Anyways, being a drummer I completely understand where you are coming from PTbreaker. I've been in two bands and it has always been a battle of people saying they can't hear themselves. Bass player can't hear any definition, turns up... Guitarist only hears bass being across the room and in direct path of the bass cab, turns up.. Other guitarist hears he is the weakest in the room and "out of balance" with everyone else, turns up... Soon enough I'm playing my balls off and can't hear my own kick drum right in front of me. So after getting into an argument with a guitarist about how I'm the loudest in the room and not him I decided to stop playing the kick drum completely to see if anyone could tell or notice... NOPE.. They even went on to pat each other on the back about how good of a run through we just had..



/rant
Welcome to GS

I've experienced this kind of thing many times. My Ac30 is plenty loud for the music I play. Like Verve mentioned 40 watts is more than loud enough.

I think the problem is people equate big sound with big amps. They dont realize that mic technique and post production has a lot to do with it. I've heard big amps sound wimpy and thin and small amps sound like tear-your-face-off the tsunami is coming.

Last edited by PTbreaker; 28th June 2012 at 09:22 AM.. Reason: typo, yeah I'm neurotic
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28th June 2012
Old 28th June 2012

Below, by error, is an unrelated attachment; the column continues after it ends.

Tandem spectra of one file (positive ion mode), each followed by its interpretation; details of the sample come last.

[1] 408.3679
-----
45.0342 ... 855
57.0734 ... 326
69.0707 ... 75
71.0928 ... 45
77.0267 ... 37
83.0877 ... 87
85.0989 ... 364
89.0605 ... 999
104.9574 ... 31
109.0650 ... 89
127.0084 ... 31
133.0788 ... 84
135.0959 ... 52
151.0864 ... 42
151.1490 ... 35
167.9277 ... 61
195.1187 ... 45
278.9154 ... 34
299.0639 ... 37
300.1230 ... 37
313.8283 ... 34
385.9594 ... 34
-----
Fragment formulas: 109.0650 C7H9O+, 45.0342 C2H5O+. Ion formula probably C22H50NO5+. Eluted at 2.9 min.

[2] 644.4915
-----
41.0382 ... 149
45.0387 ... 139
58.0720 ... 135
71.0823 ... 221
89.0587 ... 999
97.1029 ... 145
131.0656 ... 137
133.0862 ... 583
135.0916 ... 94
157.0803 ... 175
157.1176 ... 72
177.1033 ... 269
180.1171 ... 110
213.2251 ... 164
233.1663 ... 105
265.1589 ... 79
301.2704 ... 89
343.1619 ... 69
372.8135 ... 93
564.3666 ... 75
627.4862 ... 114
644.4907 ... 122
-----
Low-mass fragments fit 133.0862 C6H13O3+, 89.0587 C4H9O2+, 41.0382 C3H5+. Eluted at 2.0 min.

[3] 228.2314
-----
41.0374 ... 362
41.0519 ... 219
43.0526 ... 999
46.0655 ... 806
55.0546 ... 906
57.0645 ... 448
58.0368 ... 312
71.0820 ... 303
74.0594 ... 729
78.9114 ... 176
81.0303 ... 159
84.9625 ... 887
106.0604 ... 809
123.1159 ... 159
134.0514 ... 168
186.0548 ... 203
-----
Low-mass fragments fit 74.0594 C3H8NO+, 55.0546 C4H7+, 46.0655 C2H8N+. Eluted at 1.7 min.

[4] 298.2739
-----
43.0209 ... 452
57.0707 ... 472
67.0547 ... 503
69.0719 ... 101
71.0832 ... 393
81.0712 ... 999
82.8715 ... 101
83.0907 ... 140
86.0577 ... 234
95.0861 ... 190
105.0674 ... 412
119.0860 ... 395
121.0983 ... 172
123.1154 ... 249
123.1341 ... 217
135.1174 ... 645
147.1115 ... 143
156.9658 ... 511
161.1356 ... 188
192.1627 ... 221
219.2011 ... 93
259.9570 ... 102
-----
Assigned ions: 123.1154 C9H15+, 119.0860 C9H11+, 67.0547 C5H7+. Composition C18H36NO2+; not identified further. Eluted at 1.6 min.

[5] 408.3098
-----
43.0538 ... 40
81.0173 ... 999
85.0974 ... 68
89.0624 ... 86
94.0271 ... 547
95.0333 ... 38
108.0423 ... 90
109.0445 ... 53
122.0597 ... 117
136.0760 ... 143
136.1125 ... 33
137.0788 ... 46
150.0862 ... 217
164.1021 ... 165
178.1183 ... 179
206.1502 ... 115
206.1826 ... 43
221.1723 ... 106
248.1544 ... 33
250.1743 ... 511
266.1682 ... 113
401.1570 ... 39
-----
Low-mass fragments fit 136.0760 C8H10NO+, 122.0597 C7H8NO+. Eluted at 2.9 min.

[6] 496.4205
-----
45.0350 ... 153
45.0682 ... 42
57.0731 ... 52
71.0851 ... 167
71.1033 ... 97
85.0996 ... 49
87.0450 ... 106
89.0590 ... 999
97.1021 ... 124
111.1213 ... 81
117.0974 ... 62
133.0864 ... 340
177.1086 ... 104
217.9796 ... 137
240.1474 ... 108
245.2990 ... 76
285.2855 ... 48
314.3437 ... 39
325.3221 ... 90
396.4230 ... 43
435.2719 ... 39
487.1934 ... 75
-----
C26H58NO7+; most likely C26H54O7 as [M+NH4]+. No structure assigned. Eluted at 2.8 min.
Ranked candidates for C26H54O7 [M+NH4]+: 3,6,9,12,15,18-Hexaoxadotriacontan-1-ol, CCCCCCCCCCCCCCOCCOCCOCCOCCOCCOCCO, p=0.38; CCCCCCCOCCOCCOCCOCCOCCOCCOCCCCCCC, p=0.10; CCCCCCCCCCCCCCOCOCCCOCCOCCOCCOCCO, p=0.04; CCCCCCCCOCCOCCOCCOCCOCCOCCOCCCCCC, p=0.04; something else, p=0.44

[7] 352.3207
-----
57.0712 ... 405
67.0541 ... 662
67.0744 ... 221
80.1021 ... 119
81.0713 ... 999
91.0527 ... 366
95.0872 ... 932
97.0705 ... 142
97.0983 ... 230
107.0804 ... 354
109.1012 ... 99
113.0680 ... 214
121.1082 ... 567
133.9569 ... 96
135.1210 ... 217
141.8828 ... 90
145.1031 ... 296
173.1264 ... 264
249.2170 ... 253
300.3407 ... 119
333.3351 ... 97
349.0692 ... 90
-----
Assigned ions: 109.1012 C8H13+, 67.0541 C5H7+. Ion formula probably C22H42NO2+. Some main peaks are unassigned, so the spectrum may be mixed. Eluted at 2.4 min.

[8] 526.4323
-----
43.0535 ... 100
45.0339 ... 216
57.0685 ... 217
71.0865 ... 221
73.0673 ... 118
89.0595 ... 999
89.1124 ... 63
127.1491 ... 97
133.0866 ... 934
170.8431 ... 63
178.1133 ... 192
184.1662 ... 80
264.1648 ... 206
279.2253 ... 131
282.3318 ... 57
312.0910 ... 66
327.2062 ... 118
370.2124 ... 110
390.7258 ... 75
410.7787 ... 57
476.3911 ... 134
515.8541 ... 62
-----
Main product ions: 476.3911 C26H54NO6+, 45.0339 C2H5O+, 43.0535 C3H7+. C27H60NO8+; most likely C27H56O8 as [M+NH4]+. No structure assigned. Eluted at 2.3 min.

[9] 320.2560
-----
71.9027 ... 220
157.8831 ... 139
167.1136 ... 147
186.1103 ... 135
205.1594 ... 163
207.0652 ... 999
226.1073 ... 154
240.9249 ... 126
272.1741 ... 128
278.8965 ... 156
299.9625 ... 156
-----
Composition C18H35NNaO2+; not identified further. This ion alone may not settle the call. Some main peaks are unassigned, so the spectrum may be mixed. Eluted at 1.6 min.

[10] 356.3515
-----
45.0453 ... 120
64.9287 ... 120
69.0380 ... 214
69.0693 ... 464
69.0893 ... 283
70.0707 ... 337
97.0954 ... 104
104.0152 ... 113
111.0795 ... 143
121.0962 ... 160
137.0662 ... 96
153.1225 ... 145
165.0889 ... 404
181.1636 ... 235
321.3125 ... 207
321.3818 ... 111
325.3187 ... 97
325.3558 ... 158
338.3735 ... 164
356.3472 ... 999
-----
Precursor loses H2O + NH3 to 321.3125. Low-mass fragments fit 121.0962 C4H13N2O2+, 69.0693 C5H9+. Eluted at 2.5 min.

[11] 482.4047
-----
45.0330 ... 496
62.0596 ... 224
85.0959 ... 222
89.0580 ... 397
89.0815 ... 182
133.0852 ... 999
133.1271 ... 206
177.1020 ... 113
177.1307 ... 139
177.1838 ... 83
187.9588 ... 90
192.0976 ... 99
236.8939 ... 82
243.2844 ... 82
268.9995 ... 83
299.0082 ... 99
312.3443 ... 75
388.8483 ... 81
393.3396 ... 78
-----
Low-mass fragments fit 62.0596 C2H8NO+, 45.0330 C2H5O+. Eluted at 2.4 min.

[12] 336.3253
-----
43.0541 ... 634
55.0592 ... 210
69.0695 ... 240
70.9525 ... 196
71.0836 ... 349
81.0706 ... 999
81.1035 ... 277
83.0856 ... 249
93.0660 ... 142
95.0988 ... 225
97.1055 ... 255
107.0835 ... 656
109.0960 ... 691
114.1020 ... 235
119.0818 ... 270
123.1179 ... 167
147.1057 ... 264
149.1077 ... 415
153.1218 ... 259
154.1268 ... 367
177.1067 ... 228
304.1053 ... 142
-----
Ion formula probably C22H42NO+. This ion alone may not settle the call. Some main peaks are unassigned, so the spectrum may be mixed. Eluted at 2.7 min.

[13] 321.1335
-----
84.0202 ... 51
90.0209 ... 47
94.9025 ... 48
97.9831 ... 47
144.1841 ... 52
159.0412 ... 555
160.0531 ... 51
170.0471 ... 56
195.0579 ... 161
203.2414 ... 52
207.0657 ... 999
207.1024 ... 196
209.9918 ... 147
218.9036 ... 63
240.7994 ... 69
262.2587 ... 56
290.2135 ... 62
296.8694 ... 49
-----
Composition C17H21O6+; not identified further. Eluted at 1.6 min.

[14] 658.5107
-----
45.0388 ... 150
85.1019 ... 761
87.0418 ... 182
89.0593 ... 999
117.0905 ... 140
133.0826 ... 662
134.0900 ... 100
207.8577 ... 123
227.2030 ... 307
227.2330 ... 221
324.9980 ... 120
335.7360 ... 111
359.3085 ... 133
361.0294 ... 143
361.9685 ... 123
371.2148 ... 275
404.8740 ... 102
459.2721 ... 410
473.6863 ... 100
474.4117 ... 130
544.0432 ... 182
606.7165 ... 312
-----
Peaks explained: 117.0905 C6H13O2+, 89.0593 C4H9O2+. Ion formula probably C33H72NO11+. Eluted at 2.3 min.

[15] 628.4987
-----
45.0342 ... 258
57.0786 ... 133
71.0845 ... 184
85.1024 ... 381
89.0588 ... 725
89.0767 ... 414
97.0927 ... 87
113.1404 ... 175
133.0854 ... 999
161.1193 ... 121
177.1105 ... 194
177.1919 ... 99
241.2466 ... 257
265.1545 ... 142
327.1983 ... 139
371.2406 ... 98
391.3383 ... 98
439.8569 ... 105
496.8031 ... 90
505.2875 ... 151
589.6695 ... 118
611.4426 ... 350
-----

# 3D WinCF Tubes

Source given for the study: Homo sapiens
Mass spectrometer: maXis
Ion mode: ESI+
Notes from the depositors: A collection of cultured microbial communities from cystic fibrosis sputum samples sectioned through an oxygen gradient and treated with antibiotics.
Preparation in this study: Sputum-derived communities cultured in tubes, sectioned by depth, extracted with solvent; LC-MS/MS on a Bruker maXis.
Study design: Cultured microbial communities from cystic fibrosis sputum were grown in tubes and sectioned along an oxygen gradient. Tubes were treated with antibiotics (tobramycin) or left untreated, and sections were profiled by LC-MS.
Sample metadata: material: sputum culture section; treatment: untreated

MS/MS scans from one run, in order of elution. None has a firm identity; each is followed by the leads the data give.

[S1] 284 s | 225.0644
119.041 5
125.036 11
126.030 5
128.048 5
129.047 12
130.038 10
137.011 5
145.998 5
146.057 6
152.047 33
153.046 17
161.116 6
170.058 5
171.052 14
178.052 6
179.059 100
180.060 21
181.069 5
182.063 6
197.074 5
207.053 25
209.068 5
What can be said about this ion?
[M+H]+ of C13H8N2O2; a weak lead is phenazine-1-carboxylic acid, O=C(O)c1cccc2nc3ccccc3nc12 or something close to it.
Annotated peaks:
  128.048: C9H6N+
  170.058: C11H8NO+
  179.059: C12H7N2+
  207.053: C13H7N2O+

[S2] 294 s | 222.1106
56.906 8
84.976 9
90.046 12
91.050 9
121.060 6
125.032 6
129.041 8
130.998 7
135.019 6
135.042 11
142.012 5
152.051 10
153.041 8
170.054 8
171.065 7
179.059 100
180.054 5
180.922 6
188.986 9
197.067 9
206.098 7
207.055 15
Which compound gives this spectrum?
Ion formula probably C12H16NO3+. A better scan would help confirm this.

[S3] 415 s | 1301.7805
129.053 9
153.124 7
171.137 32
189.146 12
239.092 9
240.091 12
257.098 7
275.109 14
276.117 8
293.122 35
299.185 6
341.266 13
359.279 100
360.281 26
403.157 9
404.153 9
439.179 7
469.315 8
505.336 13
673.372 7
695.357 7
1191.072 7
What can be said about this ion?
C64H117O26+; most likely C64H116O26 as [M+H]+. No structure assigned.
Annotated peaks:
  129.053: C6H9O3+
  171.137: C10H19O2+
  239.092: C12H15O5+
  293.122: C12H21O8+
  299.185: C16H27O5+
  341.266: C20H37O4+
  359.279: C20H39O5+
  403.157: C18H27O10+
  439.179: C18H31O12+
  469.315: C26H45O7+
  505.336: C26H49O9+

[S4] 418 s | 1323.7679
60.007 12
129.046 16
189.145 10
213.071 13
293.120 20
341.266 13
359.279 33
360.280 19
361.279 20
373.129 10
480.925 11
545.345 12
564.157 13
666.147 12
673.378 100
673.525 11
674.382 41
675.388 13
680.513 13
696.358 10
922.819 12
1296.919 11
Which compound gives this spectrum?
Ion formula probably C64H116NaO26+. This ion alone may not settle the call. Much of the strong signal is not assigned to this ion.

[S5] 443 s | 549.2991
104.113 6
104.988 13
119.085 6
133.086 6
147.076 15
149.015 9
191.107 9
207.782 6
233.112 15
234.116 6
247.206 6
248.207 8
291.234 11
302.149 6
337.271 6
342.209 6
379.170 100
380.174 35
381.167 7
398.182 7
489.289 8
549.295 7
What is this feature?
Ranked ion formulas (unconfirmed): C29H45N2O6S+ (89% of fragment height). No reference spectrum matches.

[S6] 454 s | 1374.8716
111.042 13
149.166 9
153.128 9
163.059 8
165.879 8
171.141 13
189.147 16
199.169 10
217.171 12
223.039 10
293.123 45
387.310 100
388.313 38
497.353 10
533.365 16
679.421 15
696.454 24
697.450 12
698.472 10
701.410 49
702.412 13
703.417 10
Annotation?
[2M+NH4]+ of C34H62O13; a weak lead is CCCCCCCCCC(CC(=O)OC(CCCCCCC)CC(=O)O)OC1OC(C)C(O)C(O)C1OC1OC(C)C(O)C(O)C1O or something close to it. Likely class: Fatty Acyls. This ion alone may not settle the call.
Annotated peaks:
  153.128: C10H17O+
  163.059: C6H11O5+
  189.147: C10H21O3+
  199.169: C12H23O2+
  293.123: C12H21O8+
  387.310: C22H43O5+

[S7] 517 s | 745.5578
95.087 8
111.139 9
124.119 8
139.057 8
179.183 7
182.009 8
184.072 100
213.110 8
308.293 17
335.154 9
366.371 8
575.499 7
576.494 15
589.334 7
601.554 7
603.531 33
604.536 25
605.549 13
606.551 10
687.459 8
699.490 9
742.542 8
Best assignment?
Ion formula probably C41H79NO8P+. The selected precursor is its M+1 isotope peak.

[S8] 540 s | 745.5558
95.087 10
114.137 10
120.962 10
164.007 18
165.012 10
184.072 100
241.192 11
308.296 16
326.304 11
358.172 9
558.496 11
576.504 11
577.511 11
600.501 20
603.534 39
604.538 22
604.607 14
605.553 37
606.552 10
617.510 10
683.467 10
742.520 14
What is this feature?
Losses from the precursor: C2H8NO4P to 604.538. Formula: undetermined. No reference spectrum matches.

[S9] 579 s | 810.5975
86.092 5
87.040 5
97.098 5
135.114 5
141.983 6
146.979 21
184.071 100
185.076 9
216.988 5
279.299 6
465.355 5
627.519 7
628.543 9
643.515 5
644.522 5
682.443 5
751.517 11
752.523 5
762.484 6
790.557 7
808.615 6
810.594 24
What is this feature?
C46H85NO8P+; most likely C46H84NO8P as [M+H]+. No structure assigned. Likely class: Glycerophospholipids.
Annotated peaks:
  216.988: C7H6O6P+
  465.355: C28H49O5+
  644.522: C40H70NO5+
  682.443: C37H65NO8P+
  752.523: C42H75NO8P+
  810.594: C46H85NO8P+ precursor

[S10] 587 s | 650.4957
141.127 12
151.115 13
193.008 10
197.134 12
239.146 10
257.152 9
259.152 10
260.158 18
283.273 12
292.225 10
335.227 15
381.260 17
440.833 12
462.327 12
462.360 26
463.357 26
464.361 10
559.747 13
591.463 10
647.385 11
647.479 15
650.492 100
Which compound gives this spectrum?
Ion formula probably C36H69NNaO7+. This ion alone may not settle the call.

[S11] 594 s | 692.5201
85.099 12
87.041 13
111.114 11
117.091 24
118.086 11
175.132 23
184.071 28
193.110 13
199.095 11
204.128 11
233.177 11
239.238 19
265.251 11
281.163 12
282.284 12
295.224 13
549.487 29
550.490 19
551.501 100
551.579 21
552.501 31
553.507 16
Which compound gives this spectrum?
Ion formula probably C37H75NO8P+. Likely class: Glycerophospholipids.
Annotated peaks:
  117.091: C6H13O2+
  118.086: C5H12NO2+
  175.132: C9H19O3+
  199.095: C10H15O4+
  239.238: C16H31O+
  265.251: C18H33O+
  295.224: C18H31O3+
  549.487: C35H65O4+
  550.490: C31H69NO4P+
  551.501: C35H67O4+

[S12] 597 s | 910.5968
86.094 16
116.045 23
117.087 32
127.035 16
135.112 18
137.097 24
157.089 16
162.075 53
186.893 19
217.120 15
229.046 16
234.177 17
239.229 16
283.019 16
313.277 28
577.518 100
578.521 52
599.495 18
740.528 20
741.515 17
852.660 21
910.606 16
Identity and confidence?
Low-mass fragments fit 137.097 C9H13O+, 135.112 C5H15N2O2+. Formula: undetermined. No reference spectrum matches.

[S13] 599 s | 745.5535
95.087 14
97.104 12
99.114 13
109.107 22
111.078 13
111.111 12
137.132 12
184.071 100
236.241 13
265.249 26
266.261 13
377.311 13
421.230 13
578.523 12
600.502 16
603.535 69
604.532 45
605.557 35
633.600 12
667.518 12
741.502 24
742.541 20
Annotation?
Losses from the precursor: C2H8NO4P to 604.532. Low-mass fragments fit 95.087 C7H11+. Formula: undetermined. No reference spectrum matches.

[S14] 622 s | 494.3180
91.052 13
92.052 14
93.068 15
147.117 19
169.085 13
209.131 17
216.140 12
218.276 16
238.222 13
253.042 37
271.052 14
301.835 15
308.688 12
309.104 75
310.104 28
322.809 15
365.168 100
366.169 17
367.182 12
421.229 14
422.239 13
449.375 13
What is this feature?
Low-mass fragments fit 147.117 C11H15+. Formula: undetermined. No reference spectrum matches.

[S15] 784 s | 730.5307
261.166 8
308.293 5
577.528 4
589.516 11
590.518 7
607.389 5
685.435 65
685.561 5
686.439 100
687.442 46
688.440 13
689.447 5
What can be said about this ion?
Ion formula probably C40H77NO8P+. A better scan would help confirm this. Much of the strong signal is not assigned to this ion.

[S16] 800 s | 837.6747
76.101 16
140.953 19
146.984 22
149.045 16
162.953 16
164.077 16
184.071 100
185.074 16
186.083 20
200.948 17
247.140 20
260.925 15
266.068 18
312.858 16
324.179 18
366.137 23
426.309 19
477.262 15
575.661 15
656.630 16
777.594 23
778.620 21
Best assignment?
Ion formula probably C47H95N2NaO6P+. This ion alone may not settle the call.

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Quote:
Originally Posted by PTbreaker View Post
Y
It's cool if you have a peavy 6505 (metal amp), and it sounds great opened up. But is it really practical to track with? What if you have to be in the same room as that? What if your band is going for a live vibe and you only have a live room to work with?
Sometimes you need that 6505/5150 tone, especially for metal. For live recording use baffles and gobos to cut down on things. Amp attenuators can be useful too, although sometimes they suck out too much tone. Plus don't forget about the speakers, they have a volume sweet spot as well, and sometimes you need to push a lot of air for them to sound their best. Also the dynamic mics like SM57s tend to sound better with louder amps.

Smaller wattage amps are great studio tools, they are just not right for every situation.
#10
28th June 2012
Old 28th June 2012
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Quote:
Originally Posted by PTbreaker View Post
Welcome to GS

I've experienced this kind of thing many times. My Ac30 is plenty loud for the music I play. Live Verve mentioned 40 watts is more than loud enough.

I think the problem is people equate big sound with big amps. They dont realize that mic technique and post production has a lot to do with it. I've heard big amps sound wimpy and thin and small amps sound like tear-your-face-off the tsunami is coming.